But the Cuoccis' story isn't all about the ultimate loss and grief; it's also about compassion and encouragement. It's about how one person's actions or words, however brief, can have everlasting impact on another.

"This is a bad dream, and I am going to wake up," recalled Doris, 72, in a recent telephone interview, of that day at the hospital. "And then, an angel of mercy, Mary Jane, came and she was absolutely wonderful. She explained how hard they worked to save Robin's life and all the medical procedures."

The angel of mercy was Mary Jane Stroz of Hazlet. Now 62, Stroz was an emergency room nurse the day Robin Lynn Cuocci was brought in.

Stroz, who said she was just doing her job, had sat down in the waiting room with the grief-stricken couple for almost an hour, hugging and consoling them.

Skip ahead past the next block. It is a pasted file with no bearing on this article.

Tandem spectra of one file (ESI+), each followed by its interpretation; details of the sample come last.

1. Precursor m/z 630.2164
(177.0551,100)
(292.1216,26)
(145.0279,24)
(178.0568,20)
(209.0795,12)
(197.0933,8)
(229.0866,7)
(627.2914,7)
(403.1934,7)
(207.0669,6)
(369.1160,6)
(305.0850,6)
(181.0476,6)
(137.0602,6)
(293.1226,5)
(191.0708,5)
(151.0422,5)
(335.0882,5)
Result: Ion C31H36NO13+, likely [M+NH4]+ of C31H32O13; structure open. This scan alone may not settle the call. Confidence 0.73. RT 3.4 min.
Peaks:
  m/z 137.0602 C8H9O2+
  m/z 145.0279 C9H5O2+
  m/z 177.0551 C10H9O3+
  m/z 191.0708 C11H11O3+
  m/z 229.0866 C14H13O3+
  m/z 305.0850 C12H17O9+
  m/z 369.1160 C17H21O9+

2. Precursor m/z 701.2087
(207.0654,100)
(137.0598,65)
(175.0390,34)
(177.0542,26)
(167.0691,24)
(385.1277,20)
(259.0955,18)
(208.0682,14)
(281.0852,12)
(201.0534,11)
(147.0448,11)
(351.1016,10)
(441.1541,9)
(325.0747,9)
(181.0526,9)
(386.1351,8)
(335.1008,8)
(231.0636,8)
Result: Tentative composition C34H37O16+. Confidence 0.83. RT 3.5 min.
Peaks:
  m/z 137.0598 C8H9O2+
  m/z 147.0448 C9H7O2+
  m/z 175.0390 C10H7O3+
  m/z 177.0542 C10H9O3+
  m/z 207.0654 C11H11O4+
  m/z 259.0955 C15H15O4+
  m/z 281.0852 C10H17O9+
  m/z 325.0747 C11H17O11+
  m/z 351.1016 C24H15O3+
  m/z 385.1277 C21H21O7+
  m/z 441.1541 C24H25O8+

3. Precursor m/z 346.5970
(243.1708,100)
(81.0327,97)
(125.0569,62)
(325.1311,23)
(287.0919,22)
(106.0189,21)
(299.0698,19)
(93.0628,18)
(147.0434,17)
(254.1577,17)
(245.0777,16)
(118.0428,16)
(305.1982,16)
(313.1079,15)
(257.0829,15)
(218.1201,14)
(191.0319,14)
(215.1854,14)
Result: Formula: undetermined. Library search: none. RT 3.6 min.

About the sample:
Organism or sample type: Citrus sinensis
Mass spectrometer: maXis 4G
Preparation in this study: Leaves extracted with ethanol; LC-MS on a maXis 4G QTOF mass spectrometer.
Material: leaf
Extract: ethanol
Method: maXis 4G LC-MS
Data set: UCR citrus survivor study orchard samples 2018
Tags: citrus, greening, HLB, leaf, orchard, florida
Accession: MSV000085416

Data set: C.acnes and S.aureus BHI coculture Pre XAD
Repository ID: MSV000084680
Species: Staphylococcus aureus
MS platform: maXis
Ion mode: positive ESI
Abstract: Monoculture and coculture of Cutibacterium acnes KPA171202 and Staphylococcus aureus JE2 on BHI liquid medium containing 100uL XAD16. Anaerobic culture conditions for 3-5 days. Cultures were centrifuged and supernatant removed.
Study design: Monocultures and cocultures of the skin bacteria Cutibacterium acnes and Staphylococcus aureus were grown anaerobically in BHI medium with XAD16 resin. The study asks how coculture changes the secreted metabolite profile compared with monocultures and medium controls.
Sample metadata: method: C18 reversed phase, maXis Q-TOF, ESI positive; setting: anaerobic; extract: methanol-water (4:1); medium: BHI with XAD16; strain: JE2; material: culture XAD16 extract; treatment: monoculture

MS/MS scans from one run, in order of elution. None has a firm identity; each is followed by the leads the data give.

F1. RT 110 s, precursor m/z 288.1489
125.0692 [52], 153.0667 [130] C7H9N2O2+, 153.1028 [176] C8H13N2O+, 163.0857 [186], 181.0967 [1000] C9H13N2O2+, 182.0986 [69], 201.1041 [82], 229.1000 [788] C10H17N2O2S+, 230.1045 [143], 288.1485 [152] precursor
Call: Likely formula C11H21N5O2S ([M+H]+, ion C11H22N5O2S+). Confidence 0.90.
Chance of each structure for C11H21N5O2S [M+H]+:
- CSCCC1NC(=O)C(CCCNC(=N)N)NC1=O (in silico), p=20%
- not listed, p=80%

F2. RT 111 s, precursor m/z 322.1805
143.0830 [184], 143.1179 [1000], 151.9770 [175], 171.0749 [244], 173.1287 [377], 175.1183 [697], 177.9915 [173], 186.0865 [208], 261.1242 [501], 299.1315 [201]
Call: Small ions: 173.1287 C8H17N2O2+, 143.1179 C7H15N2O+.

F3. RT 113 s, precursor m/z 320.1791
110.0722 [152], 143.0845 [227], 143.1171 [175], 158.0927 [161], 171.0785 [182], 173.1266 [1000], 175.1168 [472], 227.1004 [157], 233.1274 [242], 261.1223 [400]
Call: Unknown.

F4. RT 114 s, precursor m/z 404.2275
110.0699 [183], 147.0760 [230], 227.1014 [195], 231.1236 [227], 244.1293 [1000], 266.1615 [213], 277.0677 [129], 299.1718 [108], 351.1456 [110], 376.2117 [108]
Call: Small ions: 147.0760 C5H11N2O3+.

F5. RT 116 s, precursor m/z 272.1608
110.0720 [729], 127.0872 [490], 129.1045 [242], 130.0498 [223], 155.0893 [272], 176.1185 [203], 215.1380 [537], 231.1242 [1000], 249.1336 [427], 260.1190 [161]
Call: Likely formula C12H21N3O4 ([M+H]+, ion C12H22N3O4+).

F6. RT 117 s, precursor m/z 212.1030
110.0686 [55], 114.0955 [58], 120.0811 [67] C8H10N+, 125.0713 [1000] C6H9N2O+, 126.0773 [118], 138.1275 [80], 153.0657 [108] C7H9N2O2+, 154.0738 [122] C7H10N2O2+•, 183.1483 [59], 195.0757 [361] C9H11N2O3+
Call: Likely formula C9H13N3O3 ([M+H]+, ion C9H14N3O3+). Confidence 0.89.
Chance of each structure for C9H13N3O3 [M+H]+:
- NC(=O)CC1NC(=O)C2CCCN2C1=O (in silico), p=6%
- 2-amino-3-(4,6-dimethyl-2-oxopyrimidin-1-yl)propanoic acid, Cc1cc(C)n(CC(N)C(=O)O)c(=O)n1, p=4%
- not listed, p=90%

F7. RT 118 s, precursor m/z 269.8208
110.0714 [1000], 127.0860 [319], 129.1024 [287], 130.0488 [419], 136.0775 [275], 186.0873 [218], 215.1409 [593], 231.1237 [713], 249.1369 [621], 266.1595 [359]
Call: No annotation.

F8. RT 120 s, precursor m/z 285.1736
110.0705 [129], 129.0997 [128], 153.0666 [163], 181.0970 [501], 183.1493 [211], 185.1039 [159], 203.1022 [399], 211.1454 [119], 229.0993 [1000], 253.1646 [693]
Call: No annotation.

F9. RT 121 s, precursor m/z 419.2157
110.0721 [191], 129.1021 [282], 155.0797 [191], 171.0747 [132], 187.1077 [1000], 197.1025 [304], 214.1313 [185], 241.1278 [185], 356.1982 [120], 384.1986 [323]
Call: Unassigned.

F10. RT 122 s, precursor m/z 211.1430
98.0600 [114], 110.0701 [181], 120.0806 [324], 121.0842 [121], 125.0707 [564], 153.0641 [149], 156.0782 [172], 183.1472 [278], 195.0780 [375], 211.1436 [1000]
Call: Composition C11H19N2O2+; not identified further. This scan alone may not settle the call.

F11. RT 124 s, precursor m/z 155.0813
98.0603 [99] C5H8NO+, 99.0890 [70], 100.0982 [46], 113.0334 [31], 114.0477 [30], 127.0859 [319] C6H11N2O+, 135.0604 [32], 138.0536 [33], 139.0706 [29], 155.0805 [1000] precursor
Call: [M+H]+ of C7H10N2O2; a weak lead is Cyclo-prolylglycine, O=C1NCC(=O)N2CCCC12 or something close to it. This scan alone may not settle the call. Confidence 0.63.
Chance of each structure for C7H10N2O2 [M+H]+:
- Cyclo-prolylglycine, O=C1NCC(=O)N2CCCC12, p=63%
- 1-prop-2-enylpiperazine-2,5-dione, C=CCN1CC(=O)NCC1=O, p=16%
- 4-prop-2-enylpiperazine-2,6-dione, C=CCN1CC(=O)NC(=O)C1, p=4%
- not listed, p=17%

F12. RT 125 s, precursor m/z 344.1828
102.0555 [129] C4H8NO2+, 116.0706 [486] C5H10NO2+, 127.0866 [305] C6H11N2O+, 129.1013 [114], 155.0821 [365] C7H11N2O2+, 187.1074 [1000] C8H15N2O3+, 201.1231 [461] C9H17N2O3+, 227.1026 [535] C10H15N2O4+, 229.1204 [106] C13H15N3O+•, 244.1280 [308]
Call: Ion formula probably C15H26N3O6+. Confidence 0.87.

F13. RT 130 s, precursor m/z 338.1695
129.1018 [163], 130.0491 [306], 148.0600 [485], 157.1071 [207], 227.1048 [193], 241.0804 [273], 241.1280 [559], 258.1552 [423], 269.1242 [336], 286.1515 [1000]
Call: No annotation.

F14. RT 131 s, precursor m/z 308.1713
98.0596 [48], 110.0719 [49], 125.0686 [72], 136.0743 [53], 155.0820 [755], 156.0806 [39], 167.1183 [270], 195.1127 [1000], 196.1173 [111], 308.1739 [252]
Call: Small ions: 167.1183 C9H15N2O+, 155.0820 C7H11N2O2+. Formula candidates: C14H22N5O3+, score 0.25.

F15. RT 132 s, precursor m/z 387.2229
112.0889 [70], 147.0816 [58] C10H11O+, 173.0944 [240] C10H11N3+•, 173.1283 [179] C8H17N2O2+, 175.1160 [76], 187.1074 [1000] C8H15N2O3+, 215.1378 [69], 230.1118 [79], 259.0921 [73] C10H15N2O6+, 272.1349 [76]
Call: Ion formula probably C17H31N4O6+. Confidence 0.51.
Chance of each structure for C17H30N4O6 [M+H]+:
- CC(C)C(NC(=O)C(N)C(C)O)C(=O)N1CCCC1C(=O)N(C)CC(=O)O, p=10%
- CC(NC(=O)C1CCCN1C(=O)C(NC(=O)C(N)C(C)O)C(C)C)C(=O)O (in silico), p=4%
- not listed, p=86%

"If it wasn't for Mary Jane, I think I would have been a basket case in one of the mental hospitals," said Doris, a longtime Holmdel resident.

"She (Mary Jane) is just a wonderful, wonderful person that God sent to us at a time when we really needed someone. I will never forget her kindness."

Every year since that day in 1983, the Cuocci family sends a Christmas prayer card to Stroz as a token of appreciation, even though it was not a happy ending.

"You meet people in life - especially nurses - some are very cold and callous and kind of noncaring. Mary Jane was everything that a nurse should be. She had all the sterling qualities of a truly professional nurse," said Doris, who at that time also worked at various places as a nurse. The two women do not have a social relationship. They only communicate with one another at Christmas.